After the auspicious and ceremonial announcement of Samson’s calling, the beginning of his career could not be more jolting. (Drawing back the camera, the prominence of riddles in the stories suggests that Samson himself is a riddle, for which one solution may be Samson = Israel.) God calls Israel into covenant at Sinai; Israel responds with the Golden Calf. Samson is called to be a nazirite; Samson seeks a bride among the Philistines, eats and shares honey from a ritually unclean source, hosts a drinking party. But God has already been adapting: the spirit has begun to drive him (13:25; Alter’s translation, who notes “more literally, ‘to pound/pulsate [within]’”); Samson’s libido is also the Lord’s getting him engaged against the Philistines.
Where does all this leave God’s justice? Olson (New Interpreter’s Bible Commentary) wrestles with the question: “God seems constrained to work through such devious and sinful means in the disordered context of a splintered and rebellious Israelite nation. God is free to contravene the very laws God has given to Israel for the sake of God’s mercy and love for the people and for the sake of the punishment of the oppressive Philistines.” Perhaps. Re the last point, note Alter’s translation of v.19 “and struck down from among them thirty men and took their armor” (the italicized word occurs also in 2 Sam 2:21, there translated ‘spoil’) and his comment “Samson, then, chooses to confront and kill armed warriors.”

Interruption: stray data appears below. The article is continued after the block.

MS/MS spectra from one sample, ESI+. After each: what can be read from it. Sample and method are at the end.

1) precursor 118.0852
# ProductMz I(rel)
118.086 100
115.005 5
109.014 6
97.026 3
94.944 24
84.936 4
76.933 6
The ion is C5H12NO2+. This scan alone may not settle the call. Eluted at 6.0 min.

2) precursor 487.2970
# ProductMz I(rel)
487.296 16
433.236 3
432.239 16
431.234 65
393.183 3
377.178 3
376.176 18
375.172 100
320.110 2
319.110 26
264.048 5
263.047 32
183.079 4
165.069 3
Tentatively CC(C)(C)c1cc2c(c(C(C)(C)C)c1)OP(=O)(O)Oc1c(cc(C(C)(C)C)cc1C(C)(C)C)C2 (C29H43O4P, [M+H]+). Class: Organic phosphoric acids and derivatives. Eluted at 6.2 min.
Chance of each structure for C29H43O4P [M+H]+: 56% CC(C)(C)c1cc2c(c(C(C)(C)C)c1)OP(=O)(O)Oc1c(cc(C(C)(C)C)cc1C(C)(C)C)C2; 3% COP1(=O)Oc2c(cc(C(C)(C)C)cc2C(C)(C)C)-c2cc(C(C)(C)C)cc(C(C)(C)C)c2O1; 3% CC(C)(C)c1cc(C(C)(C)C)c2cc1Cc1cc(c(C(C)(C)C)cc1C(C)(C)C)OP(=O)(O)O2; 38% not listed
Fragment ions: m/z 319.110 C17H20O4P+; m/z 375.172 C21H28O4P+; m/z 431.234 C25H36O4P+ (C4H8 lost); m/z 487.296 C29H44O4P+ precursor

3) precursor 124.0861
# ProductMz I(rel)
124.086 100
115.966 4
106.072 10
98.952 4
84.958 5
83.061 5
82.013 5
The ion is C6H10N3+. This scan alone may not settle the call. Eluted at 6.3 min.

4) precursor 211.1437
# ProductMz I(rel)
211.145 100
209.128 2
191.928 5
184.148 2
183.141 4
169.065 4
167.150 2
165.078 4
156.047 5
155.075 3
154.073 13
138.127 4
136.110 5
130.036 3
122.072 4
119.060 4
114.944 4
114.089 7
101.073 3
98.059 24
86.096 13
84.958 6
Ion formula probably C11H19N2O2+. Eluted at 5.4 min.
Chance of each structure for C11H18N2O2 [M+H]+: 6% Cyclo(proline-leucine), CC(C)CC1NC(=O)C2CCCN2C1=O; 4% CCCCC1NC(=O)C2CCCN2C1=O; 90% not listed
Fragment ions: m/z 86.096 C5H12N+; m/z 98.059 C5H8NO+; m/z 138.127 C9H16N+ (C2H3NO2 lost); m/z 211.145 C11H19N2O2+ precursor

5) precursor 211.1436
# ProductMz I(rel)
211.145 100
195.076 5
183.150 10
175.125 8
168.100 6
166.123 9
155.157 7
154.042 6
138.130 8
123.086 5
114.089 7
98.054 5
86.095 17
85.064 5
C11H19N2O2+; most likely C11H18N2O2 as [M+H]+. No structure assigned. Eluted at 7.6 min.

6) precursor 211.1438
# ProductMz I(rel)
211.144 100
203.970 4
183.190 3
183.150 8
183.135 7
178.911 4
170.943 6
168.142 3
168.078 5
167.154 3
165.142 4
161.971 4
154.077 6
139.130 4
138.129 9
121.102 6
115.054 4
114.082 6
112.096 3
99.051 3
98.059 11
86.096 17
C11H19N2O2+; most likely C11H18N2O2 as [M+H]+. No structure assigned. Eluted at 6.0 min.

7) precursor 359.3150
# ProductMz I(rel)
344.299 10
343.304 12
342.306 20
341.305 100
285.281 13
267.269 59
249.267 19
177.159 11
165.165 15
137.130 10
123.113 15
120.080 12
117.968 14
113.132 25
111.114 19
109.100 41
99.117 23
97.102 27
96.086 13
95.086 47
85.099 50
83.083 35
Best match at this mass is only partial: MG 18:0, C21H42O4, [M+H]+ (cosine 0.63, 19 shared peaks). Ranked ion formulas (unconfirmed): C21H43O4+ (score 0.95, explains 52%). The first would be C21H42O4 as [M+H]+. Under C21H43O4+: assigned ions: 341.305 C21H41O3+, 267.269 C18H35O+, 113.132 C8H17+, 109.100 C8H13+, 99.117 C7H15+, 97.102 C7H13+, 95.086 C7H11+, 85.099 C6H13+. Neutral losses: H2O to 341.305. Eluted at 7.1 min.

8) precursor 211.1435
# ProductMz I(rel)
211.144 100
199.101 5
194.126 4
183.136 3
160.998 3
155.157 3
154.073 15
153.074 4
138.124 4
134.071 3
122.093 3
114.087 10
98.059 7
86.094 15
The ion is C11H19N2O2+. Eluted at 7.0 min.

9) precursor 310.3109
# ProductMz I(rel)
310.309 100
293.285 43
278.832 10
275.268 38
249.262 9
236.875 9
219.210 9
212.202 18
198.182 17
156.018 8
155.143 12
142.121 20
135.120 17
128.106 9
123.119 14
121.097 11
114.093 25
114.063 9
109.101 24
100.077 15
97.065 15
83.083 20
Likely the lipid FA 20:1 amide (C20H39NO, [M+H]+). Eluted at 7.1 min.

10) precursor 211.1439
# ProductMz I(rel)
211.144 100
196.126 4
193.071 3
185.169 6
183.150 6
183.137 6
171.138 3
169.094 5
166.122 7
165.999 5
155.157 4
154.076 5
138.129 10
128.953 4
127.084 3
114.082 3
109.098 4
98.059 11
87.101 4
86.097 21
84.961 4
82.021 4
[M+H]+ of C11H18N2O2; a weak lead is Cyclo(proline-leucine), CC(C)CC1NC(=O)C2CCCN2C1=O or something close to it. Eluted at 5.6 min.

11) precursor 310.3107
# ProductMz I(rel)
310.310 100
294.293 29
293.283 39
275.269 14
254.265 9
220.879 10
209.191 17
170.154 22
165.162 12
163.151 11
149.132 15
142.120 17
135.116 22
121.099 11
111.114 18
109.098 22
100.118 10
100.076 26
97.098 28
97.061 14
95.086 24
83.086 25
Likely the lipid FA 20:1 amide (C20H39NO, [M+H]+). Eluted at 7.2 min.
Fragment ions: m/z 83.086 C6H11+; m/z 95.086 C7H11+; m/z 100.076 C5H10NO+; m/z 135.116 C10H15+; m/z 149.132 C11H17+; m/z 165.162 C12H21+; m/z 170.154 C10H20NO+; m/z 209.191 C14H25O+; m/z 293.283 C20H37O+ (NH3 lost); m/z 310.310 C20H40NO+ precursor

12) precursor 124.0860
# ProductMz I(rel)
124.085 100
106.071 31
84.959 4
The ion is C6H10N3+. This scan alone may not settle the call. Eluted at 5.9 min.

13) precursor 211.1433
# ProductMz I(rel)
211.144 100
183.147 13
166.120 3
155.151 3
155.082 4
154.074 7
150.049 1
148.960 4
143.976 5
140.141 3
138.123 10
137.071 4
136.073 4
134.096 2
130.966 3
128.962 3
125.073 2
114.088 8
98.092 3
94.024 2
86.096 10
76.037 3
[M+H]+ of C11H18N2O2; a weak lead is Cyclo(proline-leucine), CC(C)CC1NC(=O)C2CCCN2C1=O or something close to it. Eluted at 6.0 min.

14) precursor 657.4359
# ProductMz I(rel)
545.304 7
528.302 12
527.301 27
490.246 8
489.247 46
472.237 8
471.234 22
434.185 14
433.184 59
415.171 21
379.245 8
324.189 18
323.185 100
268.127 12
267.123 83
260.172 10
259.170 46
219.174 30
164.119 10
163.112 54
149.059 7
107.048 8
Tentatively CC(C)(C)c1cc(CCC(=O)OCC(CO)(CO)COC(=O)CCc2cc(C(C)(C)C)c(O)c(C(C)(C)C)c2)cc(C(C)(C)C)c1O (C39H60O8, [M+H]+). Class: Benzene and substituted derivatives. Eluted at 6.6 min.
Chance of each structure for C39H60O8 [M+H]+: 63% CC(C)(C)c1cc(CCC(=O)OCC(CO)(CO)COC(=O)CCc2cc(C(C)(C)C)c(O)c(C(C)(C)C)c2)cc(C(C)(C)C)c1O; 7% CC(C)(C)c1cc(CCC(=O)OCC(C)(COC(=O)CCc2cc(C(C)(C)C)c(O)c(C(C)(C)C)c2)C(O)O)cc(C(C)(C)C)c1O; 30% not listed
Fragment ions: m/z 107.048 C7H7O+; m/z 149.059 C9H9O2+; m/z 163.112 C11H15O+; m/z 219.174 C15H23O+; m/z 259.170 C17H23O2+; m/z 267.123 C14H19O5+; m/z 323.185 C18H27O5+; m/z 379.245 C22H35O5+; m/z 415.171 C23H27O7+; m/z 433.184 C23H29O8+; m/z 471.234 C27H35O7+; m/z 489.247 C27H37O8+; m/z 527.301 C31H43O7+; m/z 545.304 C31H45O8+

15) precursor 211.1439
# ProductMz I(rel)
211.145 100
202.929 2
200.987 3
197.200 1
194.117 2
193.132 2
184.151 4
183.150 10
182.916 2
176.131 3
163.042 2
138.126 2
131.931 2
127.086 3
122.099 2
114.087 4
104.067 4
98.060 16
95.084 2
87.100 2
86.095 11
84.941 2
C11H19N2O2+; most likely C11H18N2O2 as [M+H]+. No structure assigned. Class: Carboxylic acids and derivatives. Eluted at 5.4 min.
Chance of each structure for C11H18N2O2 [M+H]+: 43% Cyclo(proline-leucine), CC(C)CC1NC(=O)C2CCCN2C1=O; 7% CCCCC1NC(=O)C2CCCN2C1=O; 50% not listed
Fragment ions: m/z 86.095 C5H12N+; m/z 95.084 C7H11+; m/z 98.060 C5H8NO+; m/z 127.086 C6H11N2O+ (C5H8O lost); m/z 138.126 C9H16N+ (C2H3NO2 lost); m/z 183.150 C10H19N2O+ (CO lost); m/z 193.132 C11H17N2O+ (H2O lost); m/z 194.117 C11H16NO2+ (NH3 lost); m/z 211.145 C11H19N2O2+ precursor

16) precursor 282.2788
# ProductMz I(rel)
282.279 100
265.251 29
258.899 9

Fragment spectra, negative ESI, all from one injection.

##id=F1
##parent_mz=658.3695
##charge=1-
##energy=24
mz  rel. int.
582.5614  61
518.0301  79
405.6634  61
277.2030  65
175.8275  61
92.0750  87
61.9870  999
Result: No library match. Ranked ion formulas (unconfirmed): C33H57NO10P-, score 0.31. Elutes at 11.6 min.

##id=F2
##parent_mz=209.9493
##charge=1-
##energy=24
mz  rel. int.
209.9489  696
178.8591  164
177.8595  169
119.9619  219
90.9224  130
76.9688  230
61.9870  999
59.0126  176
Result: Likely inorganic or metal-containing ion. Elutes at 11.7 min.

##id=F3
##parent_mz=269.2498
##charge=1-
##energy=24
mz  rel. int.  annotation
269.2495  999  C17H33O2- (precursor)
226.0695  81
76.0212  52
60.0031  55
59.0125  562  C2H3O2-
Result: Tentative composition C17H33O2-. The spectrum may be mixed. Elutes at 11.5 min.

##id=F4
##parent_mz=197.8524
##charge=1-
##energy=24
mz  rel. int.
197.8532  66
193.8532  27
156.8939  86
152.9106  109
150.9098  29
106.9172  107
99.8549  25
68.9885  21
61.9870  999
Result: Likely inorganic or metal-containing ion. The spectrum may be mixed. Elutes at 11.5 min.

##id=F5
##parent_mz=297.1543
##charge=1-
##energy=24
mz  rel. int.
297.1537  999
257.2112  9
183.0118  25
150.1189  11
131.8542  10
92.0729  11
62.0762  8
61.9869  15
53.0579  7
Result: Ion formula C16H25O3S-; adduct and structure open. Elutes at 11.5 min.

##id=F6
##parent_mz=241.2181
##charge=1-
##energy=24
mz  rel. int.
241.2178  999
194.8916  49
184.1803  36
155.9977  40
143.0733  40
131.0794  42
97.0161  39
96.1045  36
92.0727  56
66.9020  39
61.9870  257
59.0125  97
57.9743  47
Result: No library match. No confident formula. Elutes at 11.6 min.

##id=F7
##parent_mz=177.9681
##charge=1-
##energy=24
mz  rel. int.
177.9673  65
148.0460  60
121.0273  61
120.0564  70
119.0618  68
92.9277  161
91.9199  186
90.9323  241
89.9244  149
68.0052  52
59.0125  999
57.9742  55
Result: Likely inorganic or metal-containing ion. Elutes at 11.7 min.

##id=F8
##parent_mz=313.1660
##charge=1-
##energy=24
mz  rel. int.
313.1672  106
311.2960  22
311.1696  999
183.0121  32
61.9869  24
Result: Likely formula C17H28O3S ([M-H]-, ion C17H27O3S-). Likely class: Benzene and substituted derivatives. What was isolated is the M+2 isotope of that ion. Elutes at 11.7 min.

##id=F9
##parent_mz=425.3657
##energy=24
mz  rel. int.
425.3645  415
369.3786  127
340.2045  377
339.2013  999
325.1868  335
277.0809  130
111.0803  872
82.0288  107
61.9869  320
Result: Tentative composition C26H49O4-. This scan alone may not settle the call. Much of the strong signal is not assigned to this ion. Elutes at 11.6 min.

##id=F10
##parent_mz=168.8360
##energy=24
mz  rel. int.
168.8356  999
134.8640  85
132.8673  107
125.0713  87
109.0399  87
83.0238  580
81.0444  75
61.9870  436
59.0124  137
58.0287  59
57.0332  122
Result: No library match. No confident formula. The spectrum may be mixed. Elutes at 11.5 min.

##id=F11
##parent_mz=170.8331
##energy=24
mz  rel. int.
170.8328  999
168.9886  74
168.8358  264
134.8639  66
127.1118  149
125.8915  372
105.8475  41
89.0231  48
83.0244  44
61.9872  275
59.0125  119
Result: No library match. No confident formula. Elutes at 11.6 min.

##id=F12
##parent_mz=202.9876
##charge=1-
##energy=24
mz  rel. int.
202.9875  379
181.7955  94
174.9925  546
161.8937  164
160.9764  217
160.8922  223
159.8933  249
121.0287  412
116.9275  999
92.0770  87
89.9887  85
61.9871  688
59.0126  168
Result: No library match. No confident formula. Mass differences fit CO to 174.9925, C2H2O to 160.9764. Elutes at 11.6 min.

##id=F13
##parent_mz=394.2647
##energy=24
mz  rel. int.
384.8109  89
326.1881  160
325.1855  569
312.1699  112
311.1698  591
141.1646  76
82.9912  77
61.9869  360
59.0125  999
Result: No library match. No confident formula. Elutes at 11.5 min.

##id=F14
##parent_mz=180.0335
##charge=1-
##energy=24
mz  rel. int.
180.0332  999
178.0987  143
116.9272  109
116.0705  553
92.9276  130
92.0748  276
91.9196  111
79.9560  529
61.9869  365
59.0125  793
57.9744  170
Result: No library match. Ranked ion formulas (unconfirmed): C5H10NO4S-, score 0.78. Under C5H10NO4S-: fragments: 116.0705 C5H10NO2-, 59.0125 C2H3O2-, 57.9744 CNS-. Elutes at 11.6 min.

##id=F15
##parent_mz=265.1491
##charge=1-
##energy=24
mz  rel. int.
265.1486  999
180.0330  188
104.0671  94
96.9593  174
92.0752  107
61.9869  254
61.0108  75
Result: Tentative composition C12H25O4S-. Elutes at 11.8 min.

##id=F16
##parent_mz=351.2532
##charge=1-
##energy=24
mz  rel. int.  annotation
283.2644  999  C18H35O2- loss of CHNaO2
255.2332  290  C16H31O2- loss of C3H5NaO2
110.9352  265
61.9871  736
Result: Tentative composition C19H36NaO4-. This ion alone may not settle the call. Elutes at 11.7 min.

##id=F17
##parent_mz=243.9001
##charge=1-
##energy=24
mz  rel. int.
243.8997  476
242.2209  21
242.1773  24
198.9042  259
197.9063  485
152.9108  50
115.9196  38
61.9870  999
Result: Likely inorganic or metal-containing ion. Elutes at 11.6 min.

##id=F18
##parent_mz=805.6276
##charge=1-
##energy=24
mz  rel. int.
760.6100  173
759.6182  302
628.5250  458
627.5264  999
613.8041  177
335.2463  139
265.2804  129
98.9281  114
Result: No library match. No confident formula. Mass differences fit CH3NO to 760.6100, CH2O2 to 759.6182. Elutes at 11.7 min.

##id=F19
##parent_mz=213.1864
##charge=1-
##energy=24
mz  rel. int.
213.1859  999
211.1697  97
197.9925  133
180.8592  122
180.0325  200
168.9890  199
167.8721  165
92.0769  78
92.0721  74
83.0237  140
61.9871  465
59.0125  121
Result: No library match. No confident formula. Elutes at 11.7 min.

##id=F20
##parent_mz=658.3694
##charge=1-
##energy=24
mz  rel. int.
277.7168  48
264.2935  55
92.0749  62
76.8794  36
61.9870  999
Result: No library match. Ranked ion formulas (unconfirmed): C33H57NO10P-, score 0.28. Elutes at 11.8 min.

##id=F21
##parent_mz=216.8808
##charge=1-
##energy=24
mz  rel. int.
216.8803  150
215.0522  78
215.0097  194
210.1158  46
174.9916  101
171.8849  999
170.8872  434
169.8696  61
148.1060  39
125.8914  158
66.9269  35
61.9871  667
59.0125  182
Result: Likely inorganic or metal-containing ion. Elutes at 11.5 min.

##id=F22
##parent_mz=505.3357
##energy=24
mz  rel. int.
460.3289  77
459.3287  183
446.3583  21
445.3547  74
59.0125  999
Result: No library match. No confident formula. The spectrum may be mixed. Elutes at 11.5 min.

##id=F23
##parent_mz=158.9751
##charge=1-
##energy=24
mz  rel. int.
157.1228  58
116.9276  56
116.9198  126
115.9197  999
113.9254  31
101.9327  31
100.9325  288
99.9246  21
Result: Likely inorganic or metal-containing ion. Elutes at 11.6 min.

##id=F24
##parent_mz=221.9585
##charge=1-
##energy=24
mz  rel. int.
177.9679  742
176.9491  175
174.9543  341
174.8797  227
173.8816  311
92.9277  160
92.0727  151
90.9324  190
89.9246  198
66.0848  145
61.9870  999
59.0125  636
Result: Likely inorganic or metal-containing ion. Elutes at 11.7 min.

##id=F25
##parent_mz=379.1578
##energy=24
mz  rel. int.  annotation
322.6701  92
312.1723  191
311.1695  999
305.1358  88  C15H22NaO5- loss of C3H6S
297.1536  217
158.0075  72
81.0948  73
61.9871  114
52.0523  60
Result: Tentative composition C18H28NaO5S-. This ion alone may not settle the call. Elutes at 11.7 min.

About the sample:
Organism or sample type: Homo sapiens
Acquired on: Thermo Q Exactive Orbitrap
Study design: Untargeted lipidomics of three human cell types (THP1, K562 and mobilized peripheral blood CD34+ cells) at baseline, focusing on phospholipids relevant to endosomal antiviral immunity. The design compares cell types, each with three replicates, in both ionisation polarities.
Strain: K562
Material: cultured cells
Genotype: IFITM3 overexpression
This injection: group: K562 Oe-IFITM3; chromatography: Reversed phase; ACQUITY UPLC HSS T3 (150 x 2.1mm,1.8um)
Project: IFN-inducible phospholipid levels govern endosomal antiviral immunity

The Gospel of John is interested in testimony (‘witness’ [marturia] 14x vs. 4x in the other Gospels; ‘to witness’ [martureō] 31x vs. 2x in the other Gospels), and in this story notices the price the woman pays for her testimony. V.27: how many degrees did the temperature drop with the disciples’ arrival? V.42: Jesus may be the “Savior of the world” but that doesn’t mean any less care is needed to guard the male ego. The Gospel honors her, honors her witness.